FOR PLANNING PURPOSES ONLY: CONTACT: Meredith Kelly
June 20, 2013 202.224.7433
SCHUMER: HUNTERS WHO DONATE GAME FEED THE HUNGRY, FIGHT ANIMAL OVERPOPULATION & DESERVE REWARD; SENATOR TO PUSH LEGISLATION THAT WOULD GIVE TAX DEDUCTION FOR HUNTERS WHO DONATE GAME
Schumer Effort Will Boost Economic Benefits of Hunting & Incentivize Donating Game to Hungry – Will Introduce Bipartisan Legislation to Create Tax Deduction for Hunters Who Donate Their Venison & Turkey, Plus A Deduction to Make Processing Donated Game More Affordable
Schumer Is Pushing Changes Now, In Hopes of Tax Reform Before Hunting Season in Fall – Hunting Is An Economic Engine In Upstate NY, But Donations Are Dwindling
Deer is Most Popular of NY Big Game: 32,500 Taken in Cap Region Last Year; 51,600 in Roch FL; 21,500 in WNY; 53,000 in Southern Tier; 24,000 in Hudson Valley; 36,000 in Central NY; 25,000 in North Country
TODAY at 12:30 PM on a conference call, U.S. Senator Charles E. Schumer will announce his push to boost the economic benefits of hunting in Upstate New York and then donating game, like deer and turkey, to anti-hunger programs. Specifically, Schumer will introduce bipartisan legislation that will allow hunters to take a tax deduction for the cost of processing their venison, when the final product is donated. The legislation will also provide a tax benefit to processors who participate in venison donation programs by making all processing income they receive from charities tax exempt. Schumer will note that the NYS DEC recently reported its intentions to encourage participation in the Venison Donation Program and similar programs as a mechanism to encourage deer harvest and foster local use of the deer resource. Schumer noted that his efforts will help address the fact that venison donation programs have seen their funding levels decimated in recent years, and, in turn, the amount of venison donated has declined. What’s more, Hunters took roughly 243,000 deer in 2012, an increase of 6% from the previous year, but deer populations are still above suitable levels in many sections of the state. Deer overpopulation can have a negative impact on wildlife, farmers, tree growers and homeowners, and are a frequent hazard for motorists. In addition, reducing the population of white-tailed deer, which are the primary host of deer ticks, is an effective strategy for reducing the incidences of Lyme disease in the Hudson Valley and Upstate New York.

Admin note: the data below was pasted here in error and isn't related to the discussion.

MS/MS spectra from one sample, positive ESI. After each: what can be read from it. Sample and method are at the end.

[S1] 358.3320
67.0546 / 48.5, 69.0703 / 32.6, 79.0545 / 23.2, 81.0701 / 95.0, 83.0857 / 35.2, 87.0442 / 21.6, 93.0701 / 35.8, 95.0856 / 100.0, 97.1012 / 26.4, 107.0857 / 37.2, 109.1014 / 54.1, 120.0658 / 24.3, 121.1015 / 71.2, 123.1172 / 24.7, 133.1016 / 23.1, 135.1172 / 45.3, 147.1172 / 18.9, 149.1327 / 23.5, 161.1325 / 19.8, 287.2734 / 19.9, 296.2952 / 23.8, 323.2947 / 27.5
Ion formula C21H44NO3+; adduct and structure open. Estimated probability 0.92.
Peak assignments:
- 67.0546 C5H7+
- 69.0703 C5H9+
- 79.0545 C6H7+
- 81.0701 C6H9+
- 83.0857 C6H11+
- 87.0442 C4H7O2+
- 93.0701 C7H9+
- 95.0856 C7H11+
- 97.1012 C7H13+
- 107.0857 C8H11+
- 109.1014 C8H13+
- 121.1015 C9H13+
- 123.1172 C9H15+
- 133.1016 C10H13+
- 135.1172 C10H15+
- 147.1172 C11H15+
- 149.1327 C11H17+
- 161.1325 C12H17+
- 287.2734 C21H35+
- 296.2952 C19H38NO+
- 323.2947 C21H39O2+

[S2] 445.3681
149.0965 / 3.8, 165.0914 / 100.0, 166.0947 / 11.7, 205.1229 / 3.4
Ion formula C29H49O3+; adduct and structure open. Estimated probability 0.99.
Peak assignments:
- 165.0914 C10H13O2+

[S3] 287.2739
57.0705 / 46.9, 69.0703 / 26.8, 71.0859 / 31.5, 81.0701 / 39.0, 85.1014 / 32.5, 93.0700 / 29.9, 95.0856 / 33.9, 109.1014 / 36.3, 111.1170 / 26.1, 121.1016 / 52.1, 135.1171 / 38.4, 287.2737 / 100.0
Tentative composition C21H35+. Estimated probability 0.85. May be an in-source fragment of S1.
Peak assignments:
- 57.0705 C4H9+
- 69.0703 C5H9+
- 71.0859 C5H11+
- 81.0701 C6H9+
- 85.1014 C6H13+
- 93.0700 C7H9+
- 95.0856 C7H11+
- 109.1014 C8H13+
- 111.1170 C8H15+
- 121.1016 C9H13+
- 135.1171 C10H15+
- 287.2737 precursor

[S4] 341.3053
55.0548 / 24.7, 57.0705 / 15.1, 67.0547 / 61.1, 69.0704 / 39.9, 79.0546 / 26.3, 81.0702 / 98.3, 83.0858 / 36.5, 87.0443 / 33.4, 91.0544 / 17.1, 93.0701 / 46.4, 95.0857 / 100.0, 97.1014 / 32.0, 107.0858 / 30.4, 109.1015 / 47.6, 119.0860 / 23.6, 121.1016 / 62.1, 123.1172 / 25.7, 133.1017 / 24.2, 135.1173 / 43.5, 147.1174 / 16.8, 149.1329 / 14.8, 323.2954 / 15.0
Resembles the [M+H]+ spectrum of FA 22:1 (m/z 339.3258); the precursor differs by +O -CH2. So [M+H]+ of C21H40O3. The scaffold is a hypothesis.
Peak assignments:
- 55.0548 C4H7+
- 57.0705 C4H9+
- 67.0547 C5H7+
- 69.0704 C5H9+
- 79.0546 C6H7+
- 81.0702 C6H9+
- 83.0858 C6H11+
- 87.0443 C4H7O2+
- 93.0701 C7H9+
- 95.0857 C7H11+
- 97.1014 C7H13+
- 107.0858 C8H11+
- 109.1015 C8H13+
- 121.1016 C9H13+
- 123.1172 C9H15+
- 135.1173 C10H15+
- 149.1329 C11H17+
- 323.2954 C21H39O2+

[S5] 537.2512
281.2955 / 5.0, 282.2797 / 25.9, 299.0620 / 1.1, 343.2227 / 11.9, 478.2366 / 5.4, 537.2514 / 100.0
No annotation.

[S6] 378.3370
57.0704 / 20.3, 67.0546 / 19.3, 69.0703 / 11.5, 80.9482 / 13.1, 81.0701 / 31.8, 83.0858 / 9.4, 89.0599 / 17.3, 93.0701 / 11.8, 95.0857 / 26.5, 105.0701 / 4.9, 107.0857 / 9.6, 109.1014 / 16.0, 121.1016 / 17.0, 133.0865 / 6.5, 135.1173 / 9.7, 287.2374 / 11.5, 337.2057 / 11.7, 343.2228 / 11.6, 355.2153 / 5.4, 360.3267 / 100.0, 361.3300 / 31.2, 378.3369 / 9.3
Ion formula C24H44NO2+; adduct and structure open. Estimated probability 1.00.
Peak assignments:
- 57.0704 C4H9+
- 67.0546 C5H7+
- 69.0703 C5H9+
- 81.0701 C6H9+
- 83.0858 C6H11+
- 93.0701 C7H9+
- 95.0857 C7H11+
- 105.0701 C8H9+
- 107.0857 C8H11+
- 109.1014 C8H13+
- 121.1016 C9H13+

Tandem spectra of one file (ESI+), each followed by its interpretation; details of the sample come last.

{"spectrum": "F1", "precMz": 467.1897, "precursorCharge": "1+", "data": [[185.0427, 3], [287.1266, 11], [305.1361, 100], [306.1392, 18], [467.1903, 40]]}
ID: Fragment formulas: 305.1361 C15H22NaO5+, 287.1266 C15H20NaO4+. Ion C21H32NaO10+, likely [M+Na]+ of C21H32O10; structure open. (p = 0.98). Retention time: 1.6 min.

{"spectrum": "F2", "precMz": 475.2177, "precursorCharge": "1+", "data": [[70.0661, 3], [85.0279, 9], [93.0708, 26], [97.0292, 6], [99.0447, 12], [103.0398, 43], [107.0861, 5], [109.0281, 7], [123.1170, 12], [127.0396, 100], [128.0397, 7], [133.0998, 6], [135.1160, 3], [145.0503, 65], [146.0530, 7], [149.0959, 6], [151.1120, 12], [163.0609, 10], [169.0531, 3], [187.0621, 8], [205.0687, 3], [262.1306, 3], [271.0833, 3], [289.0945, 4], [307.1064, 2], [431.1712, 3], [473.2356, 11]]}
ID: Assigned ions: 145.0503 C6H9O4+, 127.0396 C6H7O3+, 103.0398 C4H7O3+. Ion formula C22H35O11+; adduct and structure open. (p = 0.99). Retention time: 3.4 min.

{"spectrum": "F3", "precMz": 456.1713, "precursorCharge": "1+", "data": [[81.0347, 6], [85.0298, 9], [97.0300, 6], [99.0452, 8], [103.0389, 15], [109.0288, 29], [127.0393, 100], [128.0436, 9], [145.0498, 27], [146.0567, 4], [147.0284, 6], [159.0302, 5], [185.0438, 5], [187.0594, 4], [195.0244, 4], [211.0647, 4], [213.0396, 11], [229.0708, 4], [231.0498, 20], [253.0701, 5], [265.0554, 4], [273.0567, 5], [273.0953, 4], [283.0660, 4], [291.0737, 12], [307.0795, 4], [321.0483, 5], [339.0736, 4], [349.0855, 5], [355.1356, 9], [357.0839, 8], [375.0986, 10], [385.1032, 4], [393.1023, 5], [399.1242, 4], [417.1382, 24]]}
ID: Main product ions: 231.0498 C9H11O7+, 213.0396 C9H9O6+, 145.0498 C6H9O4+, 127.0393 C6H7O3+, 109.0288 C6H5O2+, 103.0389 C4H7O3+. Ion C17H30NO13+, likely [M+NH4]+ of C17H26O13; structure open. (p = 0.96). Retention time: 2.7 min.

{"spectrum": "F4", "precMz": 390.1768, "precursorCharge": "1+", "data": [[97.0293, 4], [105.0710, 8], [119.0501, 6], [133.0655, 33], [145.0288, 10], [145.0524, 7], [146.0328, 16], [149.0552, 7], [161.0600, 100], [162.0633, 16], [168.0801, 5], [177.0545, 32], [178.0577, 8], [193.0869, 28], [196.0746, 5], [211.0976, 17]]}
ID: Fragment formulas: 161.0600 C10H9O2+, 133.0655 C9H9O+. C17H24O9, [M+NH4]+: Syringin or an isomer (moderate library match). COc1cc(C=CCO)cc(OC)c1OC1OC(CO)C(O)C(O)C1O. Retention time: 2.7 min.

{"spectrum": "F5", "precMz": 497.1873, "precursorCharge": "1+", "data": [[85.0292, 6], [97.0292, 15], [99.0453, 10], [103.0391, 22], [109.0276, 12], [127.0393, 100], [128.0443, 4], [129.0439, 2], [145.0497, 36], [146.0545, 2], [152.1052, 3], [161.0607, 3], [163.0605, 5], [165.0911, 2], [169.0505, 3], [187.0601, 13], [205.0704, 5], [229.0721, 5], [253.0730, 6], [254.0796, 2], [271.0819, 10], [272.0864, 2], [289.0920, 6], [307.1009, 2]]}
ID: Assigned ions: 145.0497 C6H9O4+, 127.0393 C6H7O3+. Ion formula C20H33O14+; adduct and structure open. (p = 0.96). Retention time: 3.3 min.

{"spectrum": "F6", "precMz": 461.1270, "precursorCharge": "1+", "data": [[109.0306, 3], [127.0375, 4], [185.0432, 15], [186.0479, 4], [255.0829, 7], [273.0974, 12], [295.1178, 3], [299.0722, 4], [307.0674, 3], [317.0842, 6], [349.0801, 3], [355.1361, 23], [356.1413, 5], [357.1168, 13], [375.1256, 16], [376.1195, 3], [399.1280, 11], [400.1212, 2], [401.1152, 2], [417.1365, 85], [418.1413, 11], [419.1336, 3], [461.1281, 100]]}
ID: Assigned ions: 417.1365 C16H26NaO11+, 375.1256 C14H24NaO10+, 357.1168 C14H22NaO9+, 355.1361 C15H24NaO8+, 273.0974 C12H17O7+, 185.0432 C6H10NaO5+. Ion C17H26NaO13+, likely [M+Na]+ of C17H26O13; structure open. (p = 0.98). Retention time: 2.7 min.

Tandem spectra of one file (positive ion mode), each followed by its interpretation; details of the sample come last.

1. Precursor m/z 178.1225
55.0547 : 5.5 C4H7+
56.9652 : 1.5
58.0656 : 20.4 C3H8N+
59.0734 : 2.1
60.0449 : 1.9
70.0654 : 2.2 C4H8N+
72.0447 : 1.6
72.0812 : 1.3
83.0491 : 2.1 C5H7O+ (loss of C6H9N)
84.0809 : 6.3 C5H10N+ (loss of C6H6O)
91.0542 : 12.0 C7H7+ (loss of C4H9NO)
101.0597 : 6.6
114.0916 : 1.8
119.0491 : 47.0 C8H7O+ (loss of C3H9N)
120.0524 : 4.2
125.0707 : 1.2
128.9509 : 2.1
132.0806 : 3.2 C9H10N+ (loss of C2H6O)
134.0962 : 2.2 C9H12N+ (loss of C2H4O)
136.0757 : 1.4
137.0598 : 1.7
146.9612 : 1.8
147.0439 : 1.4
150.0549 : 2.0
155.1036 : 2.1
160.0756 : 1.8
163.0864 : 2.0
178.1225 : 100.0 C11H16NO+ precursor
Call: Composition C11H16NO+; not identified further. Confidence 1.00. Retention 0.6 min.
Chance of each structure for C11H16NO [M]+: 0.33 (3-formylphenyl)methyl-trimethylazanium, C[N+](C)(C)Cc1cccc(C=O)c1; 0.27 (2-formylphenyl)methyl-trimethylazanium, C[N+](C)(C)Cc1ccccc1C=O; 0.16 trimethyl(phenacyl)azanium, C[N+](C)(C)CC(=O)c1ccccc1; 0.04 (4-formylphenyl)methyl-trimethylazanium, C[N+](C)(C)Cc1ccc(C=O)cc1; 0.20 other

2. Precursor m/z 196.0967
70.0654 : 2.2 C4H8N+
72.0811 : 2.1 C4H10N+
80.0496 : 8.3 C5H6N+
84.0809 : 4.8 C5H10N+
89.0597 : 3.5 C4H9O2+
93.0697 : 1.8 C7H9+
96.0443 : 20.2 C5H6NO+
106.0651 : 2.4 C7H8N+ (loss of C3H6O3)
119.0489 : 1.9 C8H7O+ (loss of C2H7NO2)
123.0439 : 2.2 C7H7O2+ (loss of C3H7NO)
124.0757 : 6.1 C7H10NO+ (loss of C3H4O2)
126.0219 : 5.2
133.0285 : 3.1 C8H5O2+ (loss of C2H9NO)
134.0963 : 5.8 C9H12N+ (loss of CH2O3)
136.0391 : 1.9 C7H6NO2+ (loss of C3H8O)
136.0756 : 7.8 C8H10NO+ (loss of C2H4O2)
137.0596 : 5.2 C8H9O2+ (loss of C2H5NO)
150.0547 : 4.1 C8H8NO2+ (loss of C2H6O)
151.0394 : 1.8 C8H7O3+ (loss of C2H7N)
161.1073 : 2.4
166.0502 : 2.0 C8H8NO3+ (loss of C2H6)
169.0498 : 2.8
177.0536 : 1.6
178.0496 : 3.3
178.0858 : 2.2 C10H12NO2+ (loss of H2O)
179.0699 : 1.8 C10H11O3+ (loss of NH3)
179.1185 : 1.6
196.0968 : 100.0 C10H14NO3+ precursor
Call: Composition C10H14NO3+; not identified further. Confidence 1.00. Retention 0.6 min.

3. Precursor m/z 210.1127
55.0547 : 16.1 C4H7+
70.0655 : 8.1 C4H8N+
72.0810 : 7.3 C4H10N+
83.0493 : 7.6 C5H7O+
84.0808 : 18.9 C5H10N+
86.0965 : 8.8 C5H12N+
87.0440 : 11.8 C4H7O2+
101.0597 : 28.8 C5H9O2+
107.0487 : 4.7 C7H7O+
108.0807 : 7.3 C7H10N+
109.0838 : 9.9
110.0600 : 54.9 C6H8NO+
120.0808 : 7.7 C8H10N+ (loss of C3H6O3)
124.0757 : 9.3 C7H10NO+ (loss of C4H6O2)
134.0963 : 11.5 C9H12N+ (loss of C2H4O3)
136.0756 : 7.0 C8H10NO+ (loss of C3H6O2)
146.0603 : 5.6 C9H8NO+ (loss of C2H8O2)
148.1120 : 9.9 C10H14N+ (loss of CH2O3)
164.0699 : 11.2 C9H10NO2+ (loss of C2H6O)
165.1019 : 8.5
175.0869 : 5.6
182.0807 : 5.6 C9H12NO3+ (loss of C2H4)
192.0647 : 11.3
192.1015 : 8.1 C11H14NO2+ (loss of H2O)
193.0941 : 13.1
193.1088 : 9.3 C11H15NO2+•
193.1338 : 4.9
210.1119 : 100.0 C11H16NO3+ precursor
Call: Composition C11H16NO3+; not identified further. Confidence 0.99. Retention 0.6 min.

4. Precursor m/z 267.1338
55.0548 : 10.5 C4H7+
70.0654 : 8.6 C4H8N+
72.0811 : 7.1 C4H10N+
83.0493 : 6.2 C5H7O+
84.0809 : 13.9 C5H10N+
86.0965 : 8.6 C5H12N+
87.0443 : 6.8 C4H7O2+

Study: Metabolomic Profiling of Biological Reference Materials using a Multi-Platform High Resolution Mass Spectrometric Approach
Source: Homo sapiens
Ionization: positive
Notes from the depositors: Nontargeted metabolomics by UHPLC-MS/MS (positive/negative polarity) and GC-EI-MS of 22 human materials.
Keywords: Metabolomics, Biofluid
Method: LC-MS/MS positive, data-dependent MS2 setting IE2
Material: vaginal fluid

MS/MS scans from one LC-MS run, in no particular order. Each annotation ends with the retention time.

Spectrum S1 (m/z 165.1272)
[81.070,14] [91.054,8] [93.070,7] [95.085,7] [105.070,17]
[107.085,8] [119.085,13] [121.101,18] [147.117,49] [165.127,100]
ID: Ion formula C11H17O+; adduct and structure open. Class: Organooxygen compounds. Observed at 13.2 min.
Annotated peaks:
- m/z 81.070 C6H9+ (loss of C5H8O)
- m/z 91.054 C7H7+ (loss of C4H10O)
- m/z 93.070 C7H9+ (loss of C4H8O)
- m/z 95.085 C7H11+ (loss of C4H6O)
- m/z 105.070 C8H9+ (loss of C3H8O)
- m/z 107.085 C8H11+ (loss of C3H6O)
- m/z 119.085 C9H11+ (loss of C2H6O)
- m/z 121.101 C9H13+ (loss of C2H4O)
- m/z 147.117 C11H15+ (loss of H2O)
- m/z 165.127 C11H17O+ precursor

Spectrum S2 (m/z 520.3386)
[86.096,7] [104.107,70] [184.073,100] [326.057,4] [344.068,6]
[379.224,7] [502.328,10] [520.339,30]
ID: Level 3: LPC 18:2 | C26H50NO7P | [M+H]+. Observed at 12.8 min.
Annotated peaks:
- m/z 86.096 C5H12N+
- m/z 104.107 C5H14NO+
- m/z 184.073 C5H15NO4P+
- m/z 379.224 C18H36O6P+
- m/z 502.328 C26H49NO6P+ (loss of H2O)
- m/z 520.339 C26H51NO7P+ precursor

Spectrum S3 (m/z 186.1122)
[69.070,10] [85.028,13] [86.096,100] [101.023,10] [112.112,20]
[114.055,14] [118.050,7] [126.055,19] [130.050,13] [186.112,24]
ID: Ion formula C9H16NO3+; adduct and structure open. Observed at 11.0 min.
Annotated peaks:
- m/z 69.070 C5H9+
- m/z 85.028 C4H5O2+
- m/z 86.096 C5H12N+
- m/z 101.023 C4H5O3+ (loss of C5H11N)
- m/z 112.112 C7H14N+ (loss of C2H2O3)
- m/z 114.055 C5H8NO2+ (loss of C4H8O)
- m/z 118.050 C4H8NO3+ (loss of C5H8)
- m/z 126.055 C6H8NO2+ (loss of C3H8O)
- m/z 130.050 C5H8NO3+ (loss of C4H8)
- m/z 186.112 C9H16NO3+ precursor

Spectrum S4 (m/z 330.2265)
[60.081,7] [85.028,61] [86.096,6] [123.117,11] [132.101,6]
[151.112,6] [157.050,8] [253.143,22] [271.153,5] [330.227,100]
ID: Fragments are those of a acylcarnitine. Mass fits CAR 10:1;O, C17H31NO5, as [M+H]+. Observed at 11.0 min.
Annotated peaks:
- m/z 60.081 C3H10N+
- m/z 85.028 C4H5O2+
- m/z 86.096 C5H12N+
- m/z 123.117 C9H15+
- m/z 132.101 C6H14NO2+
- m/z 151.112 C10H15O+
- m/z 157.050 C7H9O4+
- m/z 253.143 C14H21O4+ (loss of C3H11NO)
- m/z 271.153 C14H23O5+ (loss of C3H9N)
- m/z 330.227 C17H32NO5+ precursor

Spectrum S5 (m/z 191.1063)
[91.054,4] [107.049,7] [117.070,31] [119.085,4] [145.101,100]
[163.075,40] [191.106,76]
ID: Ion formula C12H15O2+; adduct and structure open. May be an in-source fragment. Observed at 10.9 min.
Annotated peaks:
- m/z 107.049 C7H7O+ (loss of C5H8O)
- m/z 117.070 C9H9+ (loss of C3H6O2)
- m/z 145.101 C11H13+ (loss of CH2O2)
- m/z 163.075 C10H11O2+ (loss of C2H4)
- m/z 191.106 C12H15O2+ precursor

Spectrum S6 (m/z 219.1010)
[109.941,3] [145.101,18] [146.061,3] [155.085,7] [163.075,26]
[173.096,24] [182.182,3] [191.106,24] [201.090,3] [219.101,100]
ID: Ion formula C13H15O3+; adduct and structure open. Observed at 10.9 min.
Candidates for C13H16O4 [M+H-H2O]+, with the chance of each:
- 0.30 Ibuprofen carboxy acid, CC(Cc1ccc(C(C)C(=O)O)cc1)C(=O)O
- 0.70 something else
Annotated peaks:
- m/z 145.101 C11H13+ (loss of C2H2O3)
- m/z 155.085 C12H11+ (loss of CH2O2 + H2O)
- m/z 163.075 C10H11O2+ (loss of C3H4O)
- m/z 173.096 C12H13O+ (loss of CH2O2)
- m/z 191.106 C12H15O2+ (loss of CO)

On the call, Schumer will provide a county-by-county break down of the number of deer taken in New York in 2012, and explain how his plan will help fight deer overpopulation, increase donations to food banks, and first and foremost, reward hunters for donating some of their take.
DATE: TODAY, JUNE 20th
TIME: 12:30 PM